The perseverance Byron learned through his Boy Scouts journey has helped him find success on the racetrack
Hendrick Motorsports driver William Byron became a Boy Scout at 13, about the same time he became serious about racing. He joined as a way to spend more time with four or five friends who were already actively involved in the group. His interest deepened quickly, and by the time he reached 16, he had grown to appreciate the goal-oriented nature of progressing through the ranks.
He set as a goal becoming an Eagle Scout, the highest rank in the organization. It was not easy. He had to earn 21 merit badges and complete an in-depth Eagle Scout Service Project. Only a small fraction of Boy Scouts reach that level, just as only a small fraction of racers ever reach the Cup level. In the history of Boy Scouts, only four percent of members have become Eagle Scouts. Byron was one of 54,366 Eagle Scouts in 2015, one of the biggest classes ever.
And he did it while racing almost every weekend. “With racing, I was trying to accomplish goals,” he says. “I had to stay pretty disciplined to keep going with the Scouts because I was racing all the time.”
In 2016, he raced full time in the Truck Series, winning an incredible seven out of 23 races and finishing fifth in points. He won four races and the championship in the Xfinity Series in 2017 (while still only 19), and since 2018 has driven full time in the Cup Series for Hendrick Motorsports. He finished 23rd in points as a rookie in 2018 and 11th last year.
Byron, who turned 22 in November, talked with Athlon Sports about becoming an Eagle Scout and the difference doing so made in his life.
On his Eagle Scout project (building bookshelves and donating a piano for a retirement community)
“It was a huge undertaking at first. I had to come up with plans, go talk to adults to get their help in funding it and also to work with me. I worked in a woodworking shop for two or three months. I had to learn how to ‘bondo’ everything to make all the seams line up and shave the wood off.”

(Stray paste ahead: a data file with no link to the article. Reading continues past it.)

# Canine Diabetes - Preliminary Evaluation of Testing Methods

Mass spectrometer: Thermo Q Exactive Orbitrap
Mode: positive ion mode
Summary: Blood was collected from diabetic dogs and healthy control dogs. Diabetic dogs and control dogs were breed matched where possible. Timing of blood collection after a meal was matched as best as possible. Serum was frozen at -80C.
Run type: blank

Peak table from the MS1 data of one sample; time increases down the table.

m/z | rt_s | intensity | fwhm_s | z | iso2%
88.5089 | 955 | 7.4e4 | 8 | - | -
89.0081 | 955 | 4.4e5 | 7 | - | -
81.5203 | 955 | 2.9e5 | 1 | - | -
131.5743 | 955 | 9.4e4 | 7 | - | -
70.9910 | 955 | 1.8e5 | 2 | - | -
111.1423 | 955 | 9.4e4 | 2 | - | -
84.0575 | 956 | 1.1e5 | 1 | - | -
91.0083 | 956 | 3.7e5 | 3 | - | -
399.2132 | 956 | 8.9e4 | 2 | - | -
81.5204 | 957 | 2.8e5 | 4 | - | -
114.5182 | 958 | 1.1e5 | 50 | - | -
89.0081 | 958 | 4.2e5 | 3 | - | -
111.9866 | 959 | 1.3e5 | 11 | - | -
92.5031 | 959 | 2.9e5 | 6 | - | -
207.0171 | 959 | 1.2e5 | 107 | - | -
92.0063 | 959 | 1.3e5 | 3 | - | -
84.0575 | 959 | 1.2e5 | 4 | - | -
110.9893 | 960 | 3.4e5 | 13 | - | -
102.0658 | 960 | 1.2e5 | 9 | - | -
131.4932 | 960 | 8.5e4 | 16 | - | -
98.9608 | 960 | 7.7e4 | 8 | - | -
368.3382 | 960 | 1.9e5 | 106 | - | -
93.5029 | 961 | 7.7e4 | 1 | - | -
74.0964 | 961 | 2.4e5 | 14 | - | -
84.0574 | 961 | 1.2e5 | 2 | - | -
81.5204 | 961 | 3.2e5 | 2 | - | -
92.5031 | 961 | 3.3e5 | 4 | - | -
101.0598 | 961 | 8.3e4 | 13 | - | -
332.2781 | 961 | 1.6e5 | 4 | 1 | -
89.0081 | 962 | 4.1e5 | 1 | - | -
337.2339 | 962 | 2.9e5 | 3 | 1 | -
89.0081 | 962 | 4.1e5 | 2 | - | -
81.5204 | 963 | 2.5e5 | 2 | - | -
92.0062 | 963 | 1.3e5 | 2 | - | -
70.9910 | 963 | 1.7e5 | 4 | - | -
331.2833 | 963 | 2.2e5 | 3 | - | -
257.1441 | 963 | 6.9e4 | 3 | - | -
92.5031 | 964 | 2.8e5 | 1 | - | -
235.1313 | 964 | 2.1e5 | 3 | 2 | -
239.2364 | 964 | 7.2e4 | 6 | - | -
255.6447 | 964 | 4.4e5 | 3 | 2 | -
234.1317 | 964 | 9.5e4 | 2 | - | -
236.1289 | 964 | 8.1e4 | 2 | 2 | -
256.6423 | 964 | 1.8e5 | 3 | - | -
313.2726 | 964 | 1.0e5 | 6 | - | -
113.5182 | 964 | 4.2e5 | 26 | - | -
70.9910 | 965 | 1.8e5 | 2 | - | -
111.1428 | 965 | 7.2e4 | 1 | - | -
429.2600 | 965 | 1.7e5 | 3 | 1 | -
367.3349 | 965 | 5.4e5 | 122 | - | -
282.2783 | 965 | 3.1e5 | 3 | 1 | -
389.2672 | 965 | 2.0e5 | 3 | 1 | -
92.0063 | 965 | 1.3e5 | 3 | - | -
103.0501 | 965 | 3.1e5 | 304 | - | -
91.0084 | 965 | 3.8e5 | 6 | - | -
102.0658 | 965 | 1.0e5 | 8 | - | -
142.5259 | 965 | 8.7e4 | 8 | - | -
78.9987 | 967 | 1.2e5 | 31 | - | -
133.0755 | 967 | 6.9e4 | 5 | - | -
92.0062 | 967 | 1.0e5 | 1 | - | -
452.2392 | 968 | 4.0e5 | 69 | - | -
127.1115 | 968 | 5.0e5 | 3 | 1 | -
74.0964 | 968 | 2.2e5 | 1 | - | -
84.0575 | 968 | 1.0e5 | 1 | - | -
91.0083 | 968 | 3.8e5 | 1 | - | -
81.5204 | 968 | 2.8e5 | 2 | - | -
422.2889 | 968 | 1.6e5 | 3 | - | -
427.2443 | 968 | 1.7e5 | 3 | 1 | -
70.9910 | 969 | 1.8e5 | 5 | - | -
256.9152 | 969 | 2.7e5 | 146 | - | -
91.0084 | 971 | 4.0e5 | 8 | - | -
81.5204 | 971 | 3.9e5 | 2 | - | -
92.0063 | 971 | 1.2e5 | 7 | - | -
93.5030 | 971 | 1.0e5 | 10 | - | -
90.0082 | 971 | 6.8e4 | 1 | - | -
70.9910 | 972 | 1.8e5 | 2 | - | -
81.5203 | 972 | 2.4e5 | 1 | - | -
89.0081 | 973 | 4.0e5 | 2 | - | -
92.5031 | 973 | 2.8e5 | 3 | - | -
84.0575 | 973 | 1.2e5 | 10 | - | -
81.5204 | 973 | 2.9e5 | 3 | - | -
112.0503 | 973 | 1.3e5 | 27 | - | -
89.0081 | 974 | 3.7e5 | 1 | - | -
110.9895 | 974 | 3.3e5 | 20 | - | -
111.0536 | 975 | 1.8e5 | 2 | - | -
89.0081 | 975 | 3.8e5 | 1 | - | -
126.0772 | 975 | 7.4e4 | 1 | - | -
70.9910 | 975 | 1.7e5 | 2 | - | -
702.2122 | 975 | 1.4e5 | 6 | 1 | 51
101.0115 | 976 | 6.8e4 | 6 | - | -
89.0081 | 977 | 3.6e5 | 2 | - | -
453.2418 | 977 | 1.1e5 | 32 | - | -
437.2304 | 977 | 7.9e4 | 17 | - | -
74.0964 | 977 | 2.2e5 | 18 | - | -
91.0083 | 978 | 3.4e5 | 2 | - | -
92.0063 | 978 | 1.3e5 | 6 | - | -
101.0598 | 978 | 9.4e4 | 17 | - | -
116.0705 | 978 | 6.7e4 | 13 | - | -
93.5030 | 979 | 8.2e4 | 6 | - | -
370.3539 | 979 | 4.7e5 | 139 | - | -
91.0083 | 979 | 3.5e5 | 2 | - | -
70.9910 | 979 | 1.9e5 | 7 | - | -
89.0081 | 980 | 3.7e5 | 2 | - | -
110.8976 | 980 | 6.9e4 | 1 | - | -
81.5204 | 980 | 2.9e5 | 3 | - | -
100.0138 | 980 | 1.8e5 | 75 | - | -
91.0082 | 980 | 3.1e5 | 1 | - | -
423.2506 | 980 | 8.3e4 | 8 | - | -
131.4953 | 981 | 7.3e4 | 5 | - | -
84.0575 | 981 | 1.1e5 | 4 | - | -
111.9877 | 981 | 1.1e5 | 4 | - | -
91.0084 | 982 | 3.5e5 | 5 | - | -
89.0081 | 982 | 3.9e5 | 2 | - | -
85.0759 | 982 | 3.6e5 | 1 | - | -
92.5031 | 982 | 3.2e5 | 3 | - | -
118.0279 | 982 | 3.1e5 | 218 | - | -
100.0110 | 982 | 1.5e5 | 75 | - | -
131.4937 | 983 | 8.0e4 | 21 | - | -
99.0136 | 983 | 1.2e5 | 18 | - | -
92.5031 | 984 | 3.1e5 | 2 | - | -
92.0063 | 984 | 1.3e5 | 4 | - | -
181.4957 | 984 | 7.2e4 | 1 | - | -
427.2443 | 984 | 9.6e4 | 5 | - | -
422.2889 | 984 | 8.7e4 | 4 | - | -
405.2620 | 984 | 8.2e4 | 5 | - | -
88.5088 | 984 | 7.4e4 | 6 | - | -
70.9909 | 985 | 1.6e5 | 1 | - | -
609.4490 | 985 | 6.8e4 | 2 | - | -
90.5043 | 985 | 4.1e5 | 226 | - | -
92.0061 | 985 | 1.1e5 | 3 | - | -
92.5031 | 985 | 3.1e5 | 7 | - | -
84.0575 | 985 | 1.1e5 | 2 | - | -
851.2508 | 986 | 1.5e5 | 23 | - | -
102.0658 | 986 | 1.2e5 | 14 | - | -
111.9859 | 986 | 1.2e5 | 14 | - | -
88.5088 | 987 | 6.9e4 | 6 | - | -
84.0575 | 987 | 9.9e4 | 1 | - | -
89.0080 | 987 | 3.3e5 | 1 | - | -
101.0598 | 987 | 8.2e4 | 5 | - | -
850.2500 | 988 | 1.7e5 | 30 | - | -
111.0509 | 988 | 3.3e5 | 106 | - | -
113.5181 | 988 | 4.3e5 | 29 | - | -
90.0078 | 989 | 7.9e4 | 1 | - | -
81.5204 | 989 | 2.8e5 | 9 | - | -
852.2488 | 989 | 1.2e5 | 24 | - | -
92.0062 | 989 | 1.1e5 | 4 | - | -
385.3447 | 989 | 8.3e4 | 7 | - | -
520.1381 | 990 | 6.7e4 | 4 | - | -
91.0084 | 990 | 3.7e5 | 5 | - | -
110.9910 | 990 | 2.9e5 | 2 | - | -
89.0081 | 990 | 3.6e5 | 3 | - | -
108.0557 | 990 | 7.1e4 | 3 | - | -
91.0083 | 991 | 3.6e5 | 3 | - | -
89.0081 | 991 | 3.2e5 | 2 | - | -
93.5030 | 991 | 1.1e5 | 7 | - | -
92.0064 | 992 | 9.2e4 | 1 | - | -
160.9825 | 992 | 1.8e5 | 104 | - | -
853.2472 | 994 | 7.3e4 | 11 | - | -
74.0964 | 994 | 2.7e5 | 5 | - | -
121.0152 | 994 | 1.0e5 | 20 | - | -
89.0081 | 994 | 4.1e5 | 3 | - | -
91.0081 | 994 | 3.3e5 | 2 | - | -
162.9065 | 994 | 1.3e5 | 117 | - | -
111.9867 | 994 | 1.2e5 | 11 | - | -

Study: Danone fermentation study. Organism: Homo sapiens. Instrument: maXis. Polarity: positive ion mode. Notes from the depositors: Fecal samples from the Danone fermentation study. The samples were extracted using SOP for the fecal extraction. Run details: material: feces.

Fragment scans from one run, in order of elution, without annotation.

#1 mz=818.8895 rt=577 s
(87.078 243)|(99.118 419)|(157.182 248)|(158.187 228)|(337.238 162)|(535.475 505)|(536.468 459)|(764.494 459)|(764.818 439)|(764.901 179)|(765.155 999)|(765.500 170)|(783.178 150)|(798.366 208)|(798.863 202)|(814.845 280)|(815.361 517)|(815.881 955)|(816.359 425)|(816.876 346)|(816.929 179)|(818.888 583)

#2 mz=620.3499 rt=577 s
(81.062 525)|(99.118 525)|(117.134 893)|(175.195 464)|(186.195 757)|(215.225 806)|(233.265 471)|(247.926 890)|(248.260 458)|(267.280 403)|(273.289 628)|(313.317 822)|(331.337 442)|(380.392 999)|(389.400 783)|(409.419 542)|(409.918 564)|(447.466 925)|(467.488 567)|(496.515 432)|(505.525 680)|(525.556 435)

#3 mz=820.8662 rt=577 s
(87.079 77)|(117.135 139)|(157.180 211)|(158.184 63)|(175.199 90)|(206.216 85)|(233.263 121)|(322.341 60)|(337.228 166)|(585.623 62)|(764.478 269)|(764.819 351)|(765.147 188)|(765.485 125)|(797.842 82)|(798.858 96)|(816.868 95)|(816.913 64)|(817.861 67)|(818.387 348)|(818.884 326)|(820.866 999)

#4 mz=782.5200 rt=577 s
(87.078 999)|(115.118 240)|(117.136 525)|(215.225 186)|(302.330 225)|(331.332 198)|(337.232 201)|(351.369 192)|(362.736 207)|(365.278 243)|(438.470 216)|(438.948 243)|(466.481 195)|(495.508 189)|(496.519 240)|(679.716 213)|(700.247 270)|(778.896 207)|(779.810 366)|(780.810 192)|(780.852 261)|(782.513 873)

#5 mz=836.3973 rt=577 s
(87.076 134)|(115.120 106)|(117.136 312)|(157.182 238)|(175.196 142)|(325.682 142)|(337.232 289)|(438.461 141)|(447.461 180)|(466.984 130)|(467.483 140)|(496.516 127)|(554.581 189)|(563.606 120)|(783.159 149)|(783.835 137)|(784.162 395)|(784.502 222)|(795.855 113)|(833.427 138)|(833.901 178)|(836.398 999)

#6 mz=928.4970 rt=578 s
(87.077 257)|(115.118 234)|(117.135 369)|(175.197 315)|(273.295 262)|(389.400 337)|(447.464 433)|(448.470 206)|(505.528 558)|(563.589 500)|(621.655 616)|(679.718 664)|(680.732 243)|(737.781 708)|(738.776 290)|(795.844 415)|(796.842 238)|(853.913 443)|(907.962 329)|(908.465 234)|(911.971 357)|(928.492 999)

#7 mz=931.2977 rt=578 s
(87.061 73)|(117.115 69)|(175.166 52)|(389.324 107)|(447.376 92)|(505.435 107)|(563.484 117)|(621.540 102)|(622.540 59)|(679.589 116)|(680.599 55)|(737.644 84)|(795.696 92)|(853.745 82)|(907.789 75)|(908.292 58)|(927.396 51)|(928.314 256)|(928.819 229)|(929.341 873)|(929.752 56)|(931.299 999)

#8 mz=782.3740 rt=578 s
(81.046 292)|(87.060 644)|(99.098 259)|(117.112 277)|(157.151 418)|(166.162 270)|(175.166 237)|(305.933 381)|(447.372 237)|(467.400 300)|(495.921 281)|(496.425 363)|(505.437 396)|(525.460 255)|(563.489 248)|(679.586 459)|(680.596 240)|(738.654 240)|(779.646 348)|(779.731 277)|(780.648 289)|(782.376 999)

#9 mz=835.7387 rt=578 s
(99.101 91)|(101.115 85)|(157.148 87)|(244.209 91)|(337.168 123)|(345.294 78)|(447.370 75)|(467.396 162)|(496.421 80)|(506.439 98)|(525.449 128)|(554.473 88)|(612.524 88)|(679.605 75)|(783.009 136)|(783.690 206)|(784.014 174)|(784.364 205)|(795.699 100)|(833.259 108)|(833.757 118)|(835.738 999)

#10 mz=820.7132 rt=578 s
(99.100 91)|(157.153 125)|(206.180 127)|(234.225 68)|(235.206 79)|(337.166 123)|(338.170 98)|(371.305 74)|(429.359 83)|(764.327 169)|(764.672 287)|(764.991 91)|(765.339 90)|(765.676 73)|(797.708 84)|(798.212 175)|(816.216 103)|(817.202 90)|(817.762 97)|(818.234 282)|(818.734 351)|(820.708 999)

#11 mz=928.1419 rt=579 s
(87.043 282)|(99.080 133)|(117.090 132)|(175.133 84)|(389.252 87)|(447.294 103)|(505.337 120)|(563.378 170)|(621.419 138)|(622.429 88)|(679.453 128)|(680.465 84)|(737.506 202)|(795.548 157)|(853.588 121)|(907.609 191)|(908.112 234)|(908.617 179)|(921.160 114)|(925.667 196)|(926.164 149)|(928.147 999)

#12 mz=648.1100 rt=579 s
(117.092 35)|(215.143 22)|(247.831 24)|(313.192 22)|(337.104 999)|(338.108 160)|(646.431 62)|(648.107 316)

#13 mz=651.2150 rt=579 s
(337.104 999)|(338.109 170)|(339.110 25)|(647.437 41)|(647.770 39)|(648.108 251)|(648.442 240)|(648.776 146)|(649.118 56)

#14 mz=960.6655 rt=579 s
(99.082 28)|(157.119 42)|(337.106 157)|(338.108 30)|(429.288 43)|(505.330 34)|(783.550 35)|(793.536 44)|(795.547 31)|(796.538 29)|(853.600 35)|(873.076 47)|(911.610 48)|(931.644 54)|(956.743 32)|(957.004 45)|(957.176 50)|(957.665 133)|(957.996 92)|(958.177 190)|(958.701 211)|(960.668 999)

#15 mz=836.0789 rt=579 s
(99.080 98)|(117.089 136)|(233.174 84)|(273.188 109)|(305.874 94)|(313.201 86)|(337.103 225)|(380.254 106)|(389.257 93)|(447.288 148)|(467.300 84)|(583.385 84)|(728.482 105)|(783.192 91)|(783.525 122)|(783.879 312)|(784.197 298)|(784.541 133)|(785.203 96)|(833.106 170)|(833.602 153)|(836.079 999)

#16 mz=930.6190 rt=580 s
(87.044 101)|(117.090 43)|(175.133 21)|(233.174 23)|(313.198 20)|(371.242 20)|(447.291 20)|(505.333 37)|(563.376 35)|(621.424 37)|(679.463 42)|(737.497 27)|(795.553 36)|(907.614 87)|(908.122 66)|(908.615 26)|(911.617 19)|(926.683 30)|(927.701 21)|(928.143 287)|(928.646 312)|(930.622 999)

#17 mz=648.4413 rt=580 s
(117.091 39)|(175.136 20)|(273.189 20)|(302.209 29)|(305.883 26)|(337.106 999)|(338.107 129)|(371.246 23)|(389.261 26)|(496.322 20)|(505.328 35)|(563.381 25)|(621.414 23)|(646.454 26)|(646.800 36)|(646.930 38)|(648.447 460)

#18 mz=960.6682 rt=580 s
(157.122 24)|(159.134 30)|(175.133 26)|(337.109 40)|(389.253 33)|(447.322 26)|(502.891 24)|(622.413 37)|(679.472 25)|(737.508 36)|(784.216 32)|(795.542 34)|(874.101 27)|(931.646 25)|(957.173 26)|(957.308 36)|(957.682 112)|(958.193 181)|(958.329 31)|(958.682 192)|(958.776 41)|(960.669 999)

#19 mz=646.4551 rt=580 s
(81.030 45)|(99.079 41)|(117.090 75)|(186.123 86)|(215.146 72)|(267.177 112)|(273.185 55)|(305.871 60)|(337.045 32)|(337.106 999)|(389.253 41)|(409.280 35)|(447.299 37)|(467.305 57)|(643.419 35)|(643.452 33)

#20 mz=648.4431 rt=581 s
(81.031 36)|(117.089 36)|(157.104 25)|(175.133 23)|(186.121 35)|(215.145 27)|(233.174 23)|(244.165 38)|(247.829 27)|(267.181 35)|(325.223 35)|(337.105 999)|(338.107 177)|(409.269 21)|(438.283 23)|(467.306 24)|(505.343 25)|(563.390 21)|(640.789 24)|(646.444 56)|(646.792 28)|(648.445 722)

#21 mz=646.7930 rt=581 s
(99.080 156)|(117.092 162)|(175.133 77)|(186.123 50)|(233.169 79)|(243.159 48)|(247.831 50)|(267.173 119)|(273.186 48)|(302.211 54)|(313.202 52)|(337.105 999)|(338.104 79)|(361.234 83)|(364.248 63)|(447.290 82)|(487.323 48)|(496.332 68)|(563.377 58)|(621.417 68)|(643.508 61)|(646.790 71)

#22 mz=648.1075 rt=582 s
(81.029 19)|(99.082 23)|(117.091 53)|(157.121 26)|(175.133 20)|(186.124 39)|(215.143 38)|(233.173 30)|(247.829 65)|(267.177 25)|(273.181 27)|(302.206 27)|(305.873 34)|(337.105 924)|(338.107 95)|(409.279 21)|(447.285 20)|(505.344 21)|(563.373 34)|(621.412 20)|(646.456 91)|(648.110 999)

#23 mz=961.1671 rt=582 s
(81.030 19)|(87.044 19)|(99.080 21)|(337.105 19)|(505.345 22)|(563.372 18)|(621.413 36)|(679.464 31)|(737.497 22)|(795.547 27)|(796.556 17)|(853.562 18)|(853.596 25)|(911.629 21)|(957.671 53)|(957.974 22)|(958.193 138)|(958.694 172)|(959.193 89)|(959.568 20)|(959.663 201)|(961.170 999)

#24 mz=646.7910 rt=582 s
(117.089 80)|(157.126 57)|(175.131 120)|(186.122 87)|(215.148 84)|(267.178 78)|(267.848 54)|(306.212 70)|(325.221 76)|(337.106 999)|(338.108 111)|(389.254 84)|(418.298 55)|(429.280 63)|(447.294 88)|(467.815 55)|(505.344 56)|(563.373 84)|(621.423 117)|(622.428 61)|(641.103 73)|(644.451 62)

On the camping merit badge
“The most challenging one. ... I wasn’t a huge fan of camping. I had to overcome that hurdle and that obstacle. I liked everything else — tying knots, learning to make fire. I just don’t like being out there in the woods. I like my bed. The island that we stayed on, the bugs were so bad you had to barricade yourself in the tent at night.”
On the fishing merit badge
“I had to catch a fish, cut all the gills off, cook the fish and eat the fish. It didn’t taste very good.”
On the archery merit badge
To earn this badge, Byron had to be able to identify the various parts of a bow and arrow, explain safety techniques and hit a target. “The accuracy of having to shoot the bow and arrow was pretty cool.”
On the skiing merit badge
The rules require, among other things, that the scout “demonstrate the ability to ski in varied conditions, including changes in pitch, snow conditions and moguls. Maintain your balance and ability to turn.”
Byron puts it much more succinctly: “That was a good one. Skiing is just fun.”
“I like the fact I was spending time with my friends and also learning responsibility and accountability at the same time. Finishing a project was really rewarding. Finishing my Eagle Scout was about finishing a task and staying accountable.”
He attributes his ability to close out races to skills he learned by sticking with scouting. “I was racing every weekend, going to school during the week, and working on the [Eagle Scout] project after school. There was a lot of times I wanted to give up. But I stuck with it to continue doing it, and I’m proud that I did.
“I don’t give up on things. I don’t quit. It’s really easy to quit on a lot of things. I see a lot of people my age do that. I think it taught me that skill, that determination. I think it still holds true in racing and how I approach racing, working with the crew chief and all the crew guys. Those were big life lessons.”
(Top photo courtesy of ASP, Inc.)